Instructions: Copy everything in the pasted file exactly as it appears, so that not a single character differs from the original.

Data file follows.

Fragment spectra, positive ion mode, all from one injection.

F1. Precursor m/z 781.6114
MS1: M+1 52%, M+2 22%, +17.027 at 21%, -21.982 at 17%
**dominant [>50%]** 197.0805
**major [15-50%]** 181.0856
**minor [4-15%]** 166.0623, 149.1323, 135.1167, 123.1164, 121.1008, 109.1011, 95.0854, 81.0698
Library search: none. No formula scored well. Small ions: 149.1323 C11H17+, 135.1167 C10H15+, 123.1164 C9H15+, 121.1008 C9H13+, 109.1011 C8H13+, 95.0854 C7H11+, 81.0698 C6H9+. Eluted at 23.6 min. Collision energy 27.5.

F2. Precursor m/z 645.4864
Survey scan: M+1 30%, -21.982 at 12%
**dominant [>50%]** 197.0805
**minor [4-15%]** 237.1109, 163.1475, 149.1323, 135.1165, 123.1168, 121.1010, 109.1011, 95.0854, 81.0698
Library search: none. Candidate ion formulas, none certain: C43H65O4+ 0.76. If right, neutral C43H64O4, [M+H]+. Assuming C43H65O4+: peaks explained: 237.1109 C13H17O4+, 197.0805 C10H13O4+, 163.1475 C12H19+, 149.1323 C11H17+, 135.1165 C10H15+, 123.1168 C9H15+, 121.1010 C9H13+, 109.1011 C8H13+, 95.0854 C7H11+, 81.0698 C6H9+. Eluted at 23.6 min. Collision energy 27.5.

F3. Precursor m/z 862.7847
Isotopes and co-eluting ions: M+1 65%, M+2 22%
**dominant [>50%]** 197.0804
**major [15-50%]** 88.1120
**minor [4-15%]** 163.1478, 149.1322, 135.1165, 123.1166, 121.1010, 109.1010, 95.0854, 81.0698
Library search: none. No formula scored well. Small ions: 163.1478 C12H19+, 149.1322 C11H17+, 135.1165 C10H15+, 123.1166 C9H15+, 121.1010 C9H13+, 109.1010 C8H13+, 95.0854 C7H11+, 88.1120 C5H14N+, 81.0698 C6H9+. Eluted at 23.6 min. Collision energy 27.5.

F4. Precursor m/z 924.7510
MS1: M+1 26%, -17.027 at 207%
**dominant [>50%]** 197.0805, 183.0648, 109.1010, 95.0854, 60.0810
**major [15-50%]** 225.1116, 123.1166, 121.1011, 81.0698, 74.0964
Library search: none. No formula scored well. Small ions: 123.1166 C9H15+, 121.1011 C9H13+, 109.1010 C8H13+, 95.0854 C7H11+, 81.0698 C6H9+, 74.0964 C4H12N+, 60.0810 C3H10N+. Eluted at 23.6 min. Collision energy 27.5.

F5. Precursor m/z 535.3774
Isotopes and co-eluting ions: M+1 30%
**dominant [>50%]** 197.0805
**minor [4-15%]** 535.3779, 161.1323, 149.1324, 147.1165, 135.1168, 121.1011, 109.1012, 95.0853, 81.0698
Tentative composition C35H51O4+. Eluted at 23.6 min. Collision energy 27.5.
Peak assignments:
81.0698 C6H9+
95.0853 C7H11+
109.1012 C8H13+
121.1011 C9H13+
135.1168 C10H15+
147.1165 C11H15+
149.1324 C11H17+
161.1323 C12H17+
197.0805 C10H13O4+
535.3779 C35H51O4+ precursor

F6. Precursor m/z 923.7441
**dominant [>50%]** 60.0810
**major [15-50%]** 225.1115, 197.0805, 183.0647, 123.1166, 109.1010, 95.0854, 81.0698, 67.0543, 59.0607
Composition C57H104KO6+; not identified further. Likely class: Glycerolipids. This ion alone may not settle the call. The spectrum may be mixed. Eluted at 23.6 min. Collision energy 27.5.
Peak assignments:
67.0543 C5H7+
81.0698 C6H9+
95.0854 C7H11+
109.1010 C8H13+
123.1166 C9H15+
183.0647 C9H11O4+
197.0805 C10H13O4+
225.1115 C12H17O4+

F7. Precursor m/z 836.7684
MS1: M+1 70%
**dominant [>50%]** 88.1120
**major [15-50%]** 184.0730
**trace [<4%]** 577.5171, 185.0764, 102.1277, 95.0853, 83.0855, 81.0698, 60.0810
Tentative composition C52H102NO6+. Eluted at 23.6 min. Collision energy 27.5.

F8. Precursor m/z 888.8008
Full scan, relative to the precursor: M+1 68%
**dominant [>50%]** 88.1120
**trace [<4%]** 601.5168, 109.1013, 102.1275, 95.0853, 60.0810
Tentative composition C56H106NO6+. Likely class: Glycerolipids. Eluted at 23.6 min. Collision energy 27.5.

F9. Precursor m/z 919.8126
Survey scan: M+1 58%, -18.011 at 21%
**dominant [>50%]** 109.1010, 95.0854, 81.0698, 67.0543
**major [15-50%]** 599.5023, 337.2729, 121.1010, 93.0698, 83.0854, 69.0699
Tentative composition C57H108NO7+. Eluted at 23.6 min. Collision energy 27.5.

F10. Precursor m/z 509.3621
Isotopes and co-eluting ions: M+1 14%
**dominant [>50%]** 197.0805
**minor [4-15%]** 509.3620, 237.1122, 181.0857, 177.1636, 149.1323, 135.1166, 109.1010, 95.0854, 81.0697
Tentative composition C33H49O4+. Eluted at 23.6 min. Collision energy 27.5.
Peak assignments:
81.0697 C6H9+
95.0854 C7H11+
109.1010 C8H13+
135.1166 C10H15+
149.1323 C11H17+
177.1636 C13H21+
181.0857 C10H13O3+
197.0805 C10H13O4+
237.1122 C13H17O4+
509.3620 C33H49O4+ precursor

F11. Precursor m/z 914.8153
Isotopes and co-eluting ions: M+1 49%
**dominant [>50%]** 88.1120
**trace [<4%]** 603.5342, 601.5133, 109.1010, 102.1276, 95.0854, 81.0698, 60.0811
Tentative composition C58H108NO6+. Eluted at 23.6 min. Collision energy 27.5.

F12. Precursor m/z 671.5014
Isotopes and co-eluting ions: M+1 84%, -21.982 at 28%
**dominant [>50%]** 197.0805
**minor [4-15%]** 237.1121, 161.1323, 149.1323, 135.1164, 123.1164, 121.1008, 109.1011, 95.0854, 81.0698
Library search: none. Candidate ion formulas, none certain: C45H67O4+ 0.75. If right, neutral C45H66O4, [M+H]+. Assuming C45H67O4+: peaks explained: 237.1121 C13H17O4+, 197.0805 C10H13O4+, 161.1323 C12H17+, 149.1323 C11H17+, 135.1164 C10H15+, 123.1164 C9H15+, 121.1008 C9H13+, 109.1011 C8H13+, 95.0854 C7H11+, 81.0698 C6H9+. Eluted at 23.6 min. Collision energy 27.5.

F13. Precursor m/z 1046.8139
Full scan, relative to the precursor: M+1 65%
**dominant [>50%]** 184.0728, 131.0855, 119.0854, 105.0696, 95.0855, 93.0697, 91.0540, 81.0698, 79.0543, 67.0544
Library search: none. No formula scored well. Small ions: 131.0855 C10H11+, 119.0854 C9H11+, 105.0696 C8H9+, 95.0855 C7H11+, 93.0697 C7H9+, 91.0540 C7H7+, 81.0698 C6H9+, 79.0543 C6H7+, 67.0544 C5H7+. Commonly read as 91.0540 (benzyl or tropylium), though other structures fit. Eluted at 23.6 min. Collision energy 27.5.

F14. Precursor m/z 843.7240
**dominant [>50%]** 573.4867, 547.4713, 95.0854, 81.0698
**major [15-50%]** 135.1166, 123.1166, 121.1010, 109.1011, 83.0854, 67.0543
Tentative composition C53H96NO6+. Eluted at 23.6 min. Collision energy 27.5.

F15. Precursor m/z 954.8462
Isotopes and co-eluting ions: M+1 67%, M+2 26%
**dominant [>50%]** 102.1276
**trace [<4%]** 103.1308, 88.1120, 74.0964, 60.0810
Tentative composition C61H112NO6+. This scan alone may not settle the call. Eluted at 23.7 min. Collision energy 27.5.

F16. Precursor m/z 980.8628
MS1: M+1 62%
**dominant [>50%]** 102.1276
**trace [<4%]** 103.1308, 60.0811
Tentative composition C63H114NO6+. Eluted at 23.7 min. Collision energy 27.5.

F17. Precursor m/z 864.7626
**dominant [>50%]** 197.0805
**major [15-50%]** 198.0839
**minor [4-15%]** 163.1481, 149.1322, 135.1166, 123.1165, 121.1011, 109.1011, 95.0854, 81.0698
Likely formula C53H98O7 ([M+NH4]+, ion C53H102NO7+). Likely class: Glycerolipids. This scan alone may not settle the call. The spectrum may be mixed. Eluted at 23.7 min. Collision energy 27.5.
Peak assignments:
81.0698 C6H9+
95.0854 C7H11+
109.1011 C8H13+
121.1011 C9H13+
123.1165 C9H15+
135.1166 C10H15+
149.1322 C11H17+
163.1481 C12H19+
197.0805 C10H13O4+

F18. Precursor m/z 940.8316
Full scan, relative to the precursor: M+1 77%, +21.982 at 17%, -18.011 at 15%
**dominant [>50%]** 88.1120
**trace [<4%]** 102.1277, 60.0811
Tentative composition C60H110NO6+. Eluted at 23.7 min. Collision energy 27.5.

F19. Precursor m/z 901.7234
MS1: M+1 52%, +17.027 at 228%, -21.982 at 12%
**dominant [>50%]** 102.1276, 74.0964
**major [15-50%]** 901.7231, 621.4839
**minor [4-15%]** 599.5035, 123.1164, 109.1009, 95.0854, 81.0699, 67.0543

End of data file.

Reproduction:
Fragment spectra, positive ion mode, all from one injection.

F1. Precursor m/z 781.6114
MS1: M+1 52%, M+2 22%, +17.027 at 21%, -21.982 at 17%
**dominant [>50%]** 197.0805
**major [15-50%]** 181.0856
**minor [4-15%]** 166.0623, 149.1323, 135.1167, 123.1164, 121.1008, 109.1011, 95.0854, 81.0698
Library search: none. No formula scored well. Small ions: 149.1323 C11H17+, 135.1167 C10H15+, 123.1164 C9H15+, 121.1008 C9H13+, 109.1011 C8H13+, 95.0854 C7H11+, 81.0698 C6H9+. Eluted at 23.6 min. Collision energy 27.5.

F2. Precursor m/z 645.4864
Survey scan: M+1 30%, -21.982 at 12%
**dominant [>50%]** 197.0805
**minor [4-15%]** 237.1109, 163.1475, 149.1323, 135.1165, 123.1168, 121.1010, 109.1011, 95.0854, 81.0698
Library search: none. Candidate ion formulas, none certain: C43H65O4+ 0.76. If right, neutral C43H64O4, [M+H]+. Assuming C43H65O4+: peaks explained: 237.1109 C13H17O4+, 197.0805 C10H13O4+, 163.1475 C12H19+, 149.1323 C11H17+, 135.1165 C10H15+, 123.1168 C9H15+, 121.1010 C9H13+, 109.1011 C8H13+, 95.0854 C7H11+, 81.0698 C6H9+. Eluted at 23.6 min. Collision energy 27.5.

F3. Precursor m/z 862.7847
Isotopes and co-eluting ions: M+1 65%, M+2 22%
**dominant [>50%]** 197.0804
**major [15-50%]** 88.1120
**minor [4-15%]** 163.1478, 149.1322, 135.1165, 123.1166, 121.1010, 109.1010, 95.0854, 81.0698
Library search: none. No formula scored well. Small ions: 163.1478 C12H19+, 149.1322 C11H17+, 135.1165 C10H15+, 123.1166 C9H15+, 121.1010 C9H13+, 109.1010 C8H13+, 95.0854 C7H11+, 88.1120 C5H14N+, 81.0698 C6H9+. Eluted at 23.6 min. Collision energy 27.5.

F4. Precursor m/z 924.7510
MS1: M+1 26%, -17.027 at 207%
**dominant [>50%]** 197.0805, 183.0648, 109.1010, 95.0854, 60.0810
**major [15-50%]** 225.1116, 123.1166, 121.1011, 81.0698, 74.0964
Library search: none. No formula scored well. Small ions: 123.1166 C9H15+, 121.1011 C9H13+, 109.1010 C8H13+, 95.0854 C7H11+, 81.0698 C6H9+, 74.0964 C4H12N+, 60.0810 C3H10N+. Eluted at 23.6 min. Collision energy 27.5.

F5. Precursor m/z 535.3774
Isotopes and co-eluting ions: M+1 30%
**dominant [>50%]** 197.0805
**minor [4-15%]** 535.3779, 161.1323, 149.1324, 147.1165, 135.1168, 121.1011, 109.1012, 95.0853, 81.0698
Tentative composition C35H51O4+. Eluted at 23.6 min. Collision energy 27.5.
Peak assignments:
81.0698 C6H9+
95.0853 C7H11+
109.1012 C8H13+
121.1011 C9H13+
135.1168 C10H15+
147.1165 C11H15+
149.1324 C11H17+
161.1323 C12H17+
197.0805 C10H13O4+
535.3779 C35H51O4+ precursor

F6. Precursor m/z 923.7441
**dominant [>50%]** 60.0810
**major [15-50%]** 225.1115, 197.0805, 183.0647, 123.1166, 109.1010, 95.0854, 81.0698, 67.0543, 59.0607
Composition C57H104KO6+; not identified further. Likely class: Glycerolipids. This ion alone may not settle the call. The spectrum may be mixed. Eluted at 23.6 min. Collision energy 27.5.
Peak assignments:
67.0543 C5H7+
81.0698 C6H9+
95.0854 C7H11+
109.1010 C8H13+
123.1166 C9H15+
183.0647 C9H11O4+
197.0805 C10H13O4+
225.1115 C12H17O4+

F7. Precursor m/z 836.7684
MS1: M+1 70%
**dominant [>50%]** 88.1120
**major [15-50%]** 184.0730
**trace [<4%]** 577.5171, 185.0764, 102.1277, 95.0853, 83.0855, 81.0698, 60.0810
Tentative composition C52H102NO6+. Eluted at 23.6 min. Collision energy 27.5.

F8. Precursor m/z 888.8008
Full scan, relative to the precursor: M+1 68%
**dominant [>50%]** 88.1120
**trace [<4%]** 601.5168, 109.1013, 102.1275, 95.0853, 60.0810
Tentative composition C56H106NO6+. Likely class: Glycerolipids. Eluted at 23.6 min. Collision energy 27.5.

F9. Precursor m/z 919.8126
Survey scan: M+1 58%, -18.011 at 21%
**dominant [>50%]** 109.1010, 95.0854, 81.0698, 67.0543
**major [15-50%]** 599.5023, 337.2729, 121.1010, 93.0698, 83.0854, 69.0699
Tentative composition C57H108NO7+. Eluted at 23.6 min. Collision energy 27.5.

F10. Precursor m/z 509.3621
Isotopes and co-eluting ions: M+1 14%
**dominant [>50%]** 197.0805
**minor [4-15%]** 509.3620, 237.1122, 181.0857, 177.1636, 149.1323, 135.1166, 109.1010, 95.0854, 81.0697
Tentative composition C33H49O4+. Eluted at 23.6 min. Collision energy 27.5.
Peak assignments:
81.0697 C6H9+
95.0854 C7H11+
109.1010 C8H13+
135.1166 C10H15+
149.1323 C11H17+
177.1636 C13H21+
181.0857 C10H13O3+
197.0805 C10H13O4+
237.1122 C13H17O4+
509.3620 C33H49O4+ precursor

F11. Precursor m/z 914.8153
Isotopes and co-eluting ions: M+1 49%
**dominant [>50%]** 88.1120
**trace [<4%]** 603.5342, 601.5133, 109.1010, 102.1276, 95.0854, 81.0698, 60.0811
Tentative composition C58H108NO6+. Eluted at 23.6 min. Collision energy 27.5.

F12. Precursor m/z 671.5014
Isotopes and co-eluting ions: M+1 84%, -21.982 at 28%
**dominant [>50%]** 197.0805
**minor [4-15%]** 237.1121, 161.1323, 149.1323, 135.1164, 123.1164, 121.1008, 109.1011, 95.0854, 81.0698
Library search: none. Candidate ion formulas, none certain: C45H67O4+ 0.75. If right, neutral C45H66O4, [M+H]+. Assuming C45H67O4+: peaks explained: 237.1121 C13H17O4+, 197.0805 C10H13O4+, 161.1323 C12H17+, 149.1323 C11H17+, 135.1164 C10H15+, 123.1164 C9H15+, 121.1008 C9H13+, 109.1011 C8H13+, 95.0854 C7H11+, 81.0698 C6H9+. Eluted at 23.6 min. Collision energy 27.5.

F13. Precursor m/z 1046.8139
Full scan, relative to the precursor: M+1 65%
**dominant [>50%]** 184.0728, 131.0855, 119.0854, 105.0696, 95.0855, 93.0697, 91.0540, 81.0698, 79.0543, 67.0544
Library search: none. No formula scored well. Small ions: 131.0855 C10H11+, 119.0854 C9H11+, 105.0696 C8H9+, 95.0855 C7H11+, 93.0697 C7H9+, 91.0540 C7H7+, 81.0698 C6H9+, 79.0543 C6H7+, 67.0544 C5H7+. Commonly read as 91.0540 (benzyl or tropylium), though other structures fit. Eluted at 23.6 min. Collision energy 27.5.

F14. Precursor m/z 843.7240
**dominant [>50%]** 573.4867, 547.4713, 95.0854, 81.0698
**major [15-50%]** 135.1166, 123.1166, 121.1010, 109.1011, 83.0854, 67.0543
Tentative composition C53H96NO6+. Eluted at 23.6 min. Collision energy 27.5.

F15. Precursor m/z 954.8462
Isotopes and co-eluting ions: M+1 67%, M+2 26%
**dominant [>50%]** 102.1276
**trace [<4%]** 103.1308, 88.1120, 74.0964, 60.0810
Tentative composition C61H112NO6+. This scan alone may not settle the call. Eluted at 23.7 min. Collision energy 27.5.

F16. Precursor m/z 980.8628
MS1: M+1 62%
**dominant [>50%]** 102.1276
**trace [<4%]** 103.1308, 60.0811
Tentative composition C63H114NO6+. Eluted at 23.7 min. Collision energy 27.5.

F17. Precursor m/z 864.7626
**dominant [>50%]** 197.0805
**major [15-50%]** 198.0839
**minor [4-15%]** 163.1481, 149.1322, 135.1166, 123.1165, 121.1011, 109.1011, 95.0854, 81.0698
Likely formula C53H98O7 ([M+NH4]+, ion C53H102NO7+). Likely class: Glycerolipids. This scan alone may not settle the call. The spectrum may be mixed. Eluted at 23.7 min. Collision energy 27.5.
Peak assignments:
81.0698 C6H9+
95.0854 C7H11+
109.1011 C8H13+
121.1011 C9H13+
123.1165 C9H15+
135.1166 C10H15+
149.1322 C11H17+
163.1481 C12H19+
197.0805 C10H13O4+

F18. Precursor m/z 940.8316
Full scan, relative to the precursor: M+1 77%, +21.982 at 17%, -18.011 at 15%
**dominant [>50%]** 88.1120
**trace [<4%]** 102.1277, 60.0811
Tentative composition C60H110NO6+. Eluted at 23.7 min. Collision energy 27.5.

F19. Precursor m/z 901.7234
MS1: M+1 52%, +17.027 at 228%, -21.982 at 12%
**dominant [>50%]** 102.1276, 74.0964
**major [15-50%]** 901.7231, 621.4839
**minor [4-15%]** 599.5035, 123.1164, 109.1009, 95.0854, 81.0699, 67.0543